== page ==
Tracy Sinclair

Leadership Development Designer and Facilitator

Tracy Sinclair is a corporate executive and board level coach, as well as a leadership development designer and facilitator, who has worked with a wide range of organisations within the UK and internationally. Drawing on her broad experience in the field across the last two decades, Tracy works with business leaders and executives to support and enhance their professional and personal development.​

As a well-established Master Certified Coach (MCC) with the International Coaching Federation (ICF), Tracy uses her extensive knowledge to train coaches and assist managers and leaders in developing their coaching capability. Tracy also specialises in working with organisations to support the development of coaching culture and is an expert speaker on these topics.

Tracy is also dedicated to the development of the coaching profession and the coaching community. In recognition of her efforts, she was named as one of the Leading Global Coaches winners of the Thinkers50 Marshall Goldsmith Coaching Awards of 2019.​

In addition to her corporate work, Tracy regularly enjoys consulting in schools, teaching coaching, nonverbal intelligence and communication skills to teachers, students and parents. ​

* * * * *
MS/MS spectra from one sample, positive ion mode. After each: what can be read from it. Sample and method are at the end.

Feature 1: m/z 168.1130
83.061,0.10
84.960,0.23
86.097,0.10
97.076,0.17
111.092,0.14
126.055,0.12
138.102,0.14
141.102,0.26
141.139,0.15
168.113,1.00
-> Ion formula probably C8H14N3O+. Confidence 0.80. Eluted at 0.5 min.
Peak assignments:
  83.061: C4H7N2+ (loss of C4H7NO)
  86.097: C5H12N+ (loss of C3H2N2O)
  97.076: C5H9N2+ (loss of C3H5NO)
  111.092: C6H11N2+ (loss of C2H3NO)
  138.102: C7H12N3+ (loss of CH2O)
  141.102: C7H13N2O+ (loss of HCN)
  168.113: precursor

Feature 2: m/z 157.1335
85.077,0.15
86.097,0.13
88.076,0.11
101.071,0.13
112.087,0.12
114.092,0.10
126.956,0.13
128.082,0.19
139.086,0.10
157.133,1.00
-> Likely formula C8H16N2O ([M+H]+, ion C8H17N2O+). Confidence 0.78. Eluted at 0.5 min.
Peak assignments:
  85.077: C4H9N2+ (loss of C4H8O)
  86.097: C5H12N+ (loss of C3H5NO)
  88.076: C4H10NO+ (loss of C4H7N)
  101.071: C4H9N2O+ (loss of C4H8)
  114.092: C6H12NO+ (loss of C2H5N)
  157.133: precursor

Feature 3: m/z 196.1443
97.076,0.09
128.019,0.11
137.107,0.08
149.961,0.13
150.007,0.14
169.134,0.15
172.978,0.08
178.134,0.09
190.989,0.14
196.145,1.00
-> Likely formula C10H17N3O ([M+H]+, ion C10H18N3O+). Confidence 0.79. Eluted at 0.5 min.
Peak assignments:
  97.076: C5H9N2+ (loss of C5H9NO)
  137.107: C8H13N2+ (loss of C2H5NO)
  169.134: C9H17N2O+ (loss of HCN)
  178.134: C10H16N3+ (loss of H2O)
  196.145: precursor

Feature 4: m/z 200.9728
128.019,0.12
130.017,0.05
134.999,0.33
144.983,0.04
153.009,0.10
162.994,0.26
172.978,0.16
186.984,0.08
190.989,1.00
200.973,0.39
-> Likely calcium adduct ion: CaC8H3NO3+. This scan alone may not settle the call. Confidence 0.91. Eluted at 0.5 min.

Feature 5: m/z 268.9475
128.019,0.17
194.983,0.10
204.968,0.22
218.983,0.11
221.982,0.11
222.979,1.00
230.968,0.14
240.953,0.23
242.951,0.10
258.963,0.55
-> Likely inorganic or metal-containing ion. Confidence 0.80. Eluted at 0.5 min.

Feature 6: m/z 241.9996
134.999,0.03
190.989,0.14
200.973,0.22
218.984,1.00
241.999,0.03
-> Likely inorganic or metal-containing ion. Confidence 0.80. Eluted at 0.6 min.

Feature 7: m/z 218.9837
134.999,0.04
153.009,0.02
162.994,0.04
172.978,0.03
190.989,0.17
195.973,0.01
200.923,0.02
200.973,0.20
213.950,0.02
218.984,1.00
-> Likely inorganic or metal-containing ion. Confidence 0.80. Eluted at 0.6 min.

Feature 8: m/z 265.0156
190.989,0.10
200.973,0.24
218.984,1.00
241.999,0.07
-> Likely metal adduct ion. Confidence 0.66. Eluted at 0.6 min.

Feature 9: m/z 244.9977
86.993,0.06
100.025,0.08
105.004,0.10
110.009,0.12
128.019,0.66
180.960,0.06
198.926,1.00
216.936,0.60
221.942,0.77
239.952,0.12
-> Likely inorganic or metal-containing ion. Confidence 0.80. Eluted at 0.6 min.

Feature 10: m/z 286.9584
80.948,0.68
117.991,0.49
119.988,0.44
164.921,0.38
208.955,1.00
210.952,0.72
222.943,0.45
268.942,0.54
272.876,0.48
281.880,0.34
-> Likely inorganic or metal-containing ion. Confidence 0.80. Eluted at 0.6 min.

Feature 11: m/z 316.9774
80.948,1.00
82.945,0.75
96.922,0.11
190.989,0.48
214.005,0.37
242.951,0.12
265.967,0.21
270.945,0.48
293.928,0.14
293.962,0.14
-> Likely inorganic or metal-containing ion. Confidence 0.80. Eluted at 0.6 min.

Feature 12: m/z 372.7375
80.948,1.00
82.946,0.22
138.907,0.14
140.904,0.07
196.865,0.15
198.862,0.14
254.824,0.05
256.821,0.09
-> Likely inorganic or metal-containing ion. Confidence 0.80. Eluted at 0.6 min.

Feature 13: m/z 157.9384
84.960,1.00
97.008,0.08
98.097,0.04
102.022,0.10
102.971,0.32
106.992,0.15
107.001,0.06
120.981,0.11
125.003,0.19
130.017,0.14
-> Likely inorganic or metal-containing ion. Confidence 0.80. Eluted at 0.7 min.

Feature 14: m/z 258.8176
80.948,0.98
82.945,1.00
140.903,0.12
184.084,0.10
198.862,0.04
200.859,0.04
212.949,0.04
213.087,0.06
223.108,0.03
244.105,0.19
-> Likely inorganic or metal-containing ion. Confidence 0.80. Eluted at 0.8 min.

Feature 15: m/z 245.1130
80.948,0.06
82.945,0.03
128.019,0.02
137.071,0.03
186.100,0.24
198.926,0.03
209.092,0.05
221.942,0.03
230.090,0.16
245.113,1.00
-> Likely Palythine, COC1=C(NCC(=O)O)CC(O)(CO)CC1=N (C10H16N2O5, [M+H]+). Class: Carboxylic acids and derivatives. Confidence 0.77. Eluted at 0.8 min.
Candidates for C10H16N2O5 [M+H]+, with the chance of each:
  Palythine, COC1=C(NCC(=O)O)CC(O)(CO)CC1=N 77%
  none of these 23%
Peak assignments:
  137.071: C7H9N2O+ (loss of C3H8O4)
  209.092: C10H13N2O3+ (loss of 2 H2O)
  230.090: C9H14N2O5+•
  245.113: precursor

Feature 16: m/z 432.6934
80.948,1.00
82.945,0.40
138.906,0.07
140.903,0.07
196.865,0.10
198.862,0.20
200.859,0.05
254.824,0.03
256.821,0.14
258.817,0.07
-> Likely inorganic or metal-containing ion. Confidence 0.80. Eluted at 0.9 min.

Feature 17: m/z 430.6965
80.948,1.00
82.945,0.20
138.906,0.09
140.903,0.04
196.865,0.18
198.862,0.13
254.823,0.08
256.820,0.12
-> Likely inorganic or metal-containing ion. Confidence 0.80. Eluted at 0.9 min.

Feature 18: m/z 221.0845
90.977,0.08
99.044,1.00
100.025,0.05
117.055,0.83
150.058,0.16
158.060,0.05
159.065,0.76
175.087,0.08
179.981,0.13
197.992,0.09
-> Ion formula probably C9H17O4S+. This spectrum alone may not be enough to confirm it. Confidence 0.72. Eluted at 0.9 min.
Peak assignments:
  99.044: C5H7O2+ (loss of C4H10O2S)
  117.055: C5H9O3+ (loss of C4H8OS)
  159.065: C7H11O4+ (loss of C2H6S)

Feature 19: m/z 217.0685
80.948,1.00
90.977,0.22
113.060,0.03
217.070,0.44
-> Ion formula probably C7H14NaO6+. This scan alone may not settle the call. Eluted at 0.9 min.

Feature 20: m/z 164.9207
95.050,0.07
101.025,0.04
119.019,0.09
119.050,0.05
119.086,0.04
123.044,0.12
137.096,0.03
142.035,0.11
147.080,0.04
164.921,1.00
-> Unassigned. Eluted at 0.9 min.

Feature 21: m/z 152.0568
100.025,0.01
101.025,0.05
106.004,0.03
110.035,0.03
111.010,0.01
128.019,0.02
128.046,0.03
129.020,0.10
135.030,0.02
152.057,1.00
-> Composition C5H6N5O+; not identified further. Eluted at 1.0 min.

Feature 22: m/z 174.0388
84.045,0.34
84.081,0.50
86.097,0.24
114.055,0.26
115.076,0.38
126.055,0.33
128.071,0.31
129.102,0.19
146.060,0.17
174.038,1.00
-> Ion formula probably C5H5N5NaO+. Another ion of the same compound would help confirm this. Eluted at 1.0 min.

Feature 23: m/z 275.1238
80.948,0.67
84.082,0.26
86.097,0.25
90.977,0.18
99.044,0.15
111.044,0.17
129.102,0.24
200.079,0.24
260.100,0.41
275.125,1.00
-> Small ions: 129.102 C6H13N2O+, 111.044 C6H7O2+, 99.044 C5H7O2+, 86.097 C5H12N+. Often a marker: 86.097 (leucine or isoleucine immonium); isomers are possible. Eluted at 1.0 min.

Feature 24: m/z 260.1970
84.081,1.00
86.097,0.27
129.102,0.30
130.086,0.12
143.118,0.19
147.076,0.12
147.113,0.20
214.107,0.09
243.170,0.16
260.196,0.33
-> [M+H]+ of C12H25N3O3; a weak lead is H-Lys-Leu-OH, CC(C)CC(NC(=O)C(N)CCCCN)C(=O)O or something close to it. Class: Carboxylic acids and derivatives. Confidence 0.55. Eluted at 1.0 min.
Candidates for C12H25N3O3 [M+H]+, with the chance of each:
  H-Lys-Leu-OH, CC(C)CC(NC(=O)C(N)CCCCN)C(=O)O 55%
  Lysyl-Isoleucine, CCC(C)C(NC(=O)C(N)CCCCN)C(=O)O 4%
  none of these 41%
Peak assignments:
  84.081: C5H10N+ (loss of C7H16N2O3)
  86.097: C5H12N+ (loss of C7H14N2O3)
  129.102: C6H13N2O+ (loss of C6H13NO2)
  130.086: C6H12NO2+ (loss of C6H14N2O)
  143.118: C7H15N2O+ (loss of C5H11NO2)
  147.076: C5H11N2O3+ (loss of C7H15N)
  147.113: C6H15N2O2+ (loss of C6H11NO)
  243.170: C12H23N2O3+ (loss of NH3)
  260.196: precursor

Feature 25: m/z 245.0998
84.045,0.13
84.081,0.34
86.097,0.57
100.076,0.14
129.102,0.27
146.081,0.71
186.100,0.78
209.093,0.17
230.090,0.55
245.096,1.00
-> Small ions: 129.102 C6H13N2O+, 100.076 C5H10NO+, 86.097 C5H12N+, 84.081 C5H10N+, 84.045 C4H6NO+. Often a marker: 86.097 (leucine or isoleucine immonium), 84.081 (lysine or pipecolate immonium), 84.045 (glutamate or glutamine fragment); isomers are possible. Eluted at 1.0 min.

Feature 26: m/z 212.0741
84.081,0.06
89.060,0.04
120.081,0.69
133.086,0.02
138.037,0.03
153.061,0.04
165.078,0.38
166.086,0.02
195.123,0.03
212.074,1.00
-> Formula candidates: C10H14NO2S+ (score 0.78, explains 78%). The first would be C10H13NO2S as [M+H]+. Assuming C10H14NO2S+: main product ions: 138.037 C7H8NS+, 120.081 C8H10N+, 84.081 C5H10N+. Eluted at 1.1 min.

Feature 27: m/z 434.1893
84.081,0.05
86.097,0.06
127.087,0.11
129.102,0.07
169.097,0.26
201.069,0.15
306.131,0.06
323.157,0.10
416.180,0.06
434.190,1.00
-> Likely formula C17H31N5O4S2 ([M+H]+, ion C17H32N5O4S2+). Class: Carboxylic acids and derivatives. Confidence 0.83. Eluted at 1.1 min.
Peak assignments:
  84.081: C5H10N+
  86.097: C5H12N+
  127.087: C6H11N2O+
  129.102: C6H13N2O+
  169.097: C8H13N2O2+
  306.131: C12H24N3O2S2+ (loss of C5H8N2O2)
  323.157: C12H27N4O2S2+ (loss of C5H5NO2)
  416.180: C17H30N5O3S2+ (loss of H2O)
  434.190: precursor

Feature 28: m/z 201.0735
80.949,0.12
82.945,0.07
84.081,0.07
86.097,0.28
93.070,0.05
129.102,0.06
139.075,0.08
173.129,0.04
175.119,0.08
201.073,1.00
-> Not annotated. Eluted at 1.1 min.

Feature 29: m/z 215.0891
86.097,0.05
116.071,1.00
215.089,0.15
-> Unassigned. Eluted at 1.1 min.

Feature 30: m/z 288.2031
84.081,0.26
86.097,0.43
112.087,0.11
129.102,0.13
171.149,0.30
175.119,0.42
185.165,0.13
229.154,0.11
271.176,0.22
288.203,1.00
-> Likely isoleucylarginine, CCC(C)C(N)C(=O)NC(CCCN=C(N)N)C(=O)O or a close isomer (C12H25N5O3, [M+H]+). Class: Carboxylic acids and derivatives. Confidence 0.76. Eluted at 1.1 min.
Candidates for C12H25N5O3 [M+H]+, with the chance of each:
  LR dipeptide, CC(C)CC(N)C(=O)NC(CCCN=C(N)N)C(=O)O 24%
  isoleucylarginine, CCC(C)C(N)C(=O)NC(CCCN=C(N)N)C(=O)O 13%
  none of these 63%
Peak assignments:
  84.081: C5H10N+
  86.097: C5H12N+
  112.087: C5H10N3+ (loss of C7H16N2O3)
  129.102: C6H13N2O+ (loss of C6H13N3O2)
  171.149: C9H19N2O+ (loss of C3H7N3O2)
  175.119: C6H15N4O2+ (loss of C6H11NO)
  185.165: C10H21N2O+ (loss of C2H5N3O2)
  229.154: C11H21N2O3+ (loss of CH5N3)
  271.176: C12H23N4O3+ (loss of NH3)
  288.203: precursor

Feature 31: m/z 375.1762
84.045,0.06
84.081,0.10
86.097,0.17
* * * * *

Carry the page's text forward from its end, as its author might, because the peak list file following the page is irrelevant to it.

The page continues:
Tracy initially began her work in the corporate sector after spending six years in Spain as a translator post-university. On her return to the UK, she developed a highly successful career in International Operations and Project Management and Quality Consultancy. Tracy held senior leadership positions within EMEA Operations for Bank of America, International Operations for Lloyds Register Quality Assurance and Quality Consultancy for American Express, EMEA.

Since 1997, Tracy has worked within the field of leadership development and has worked with clients across a broad range of industry sectors including Goldman Sachs, Greene King, BMW, Amnesty International, Nokia, Fuji Bank, Legal & General, BP, Ford, GSK, ABN AMRO, Standard Chartered, Unilever.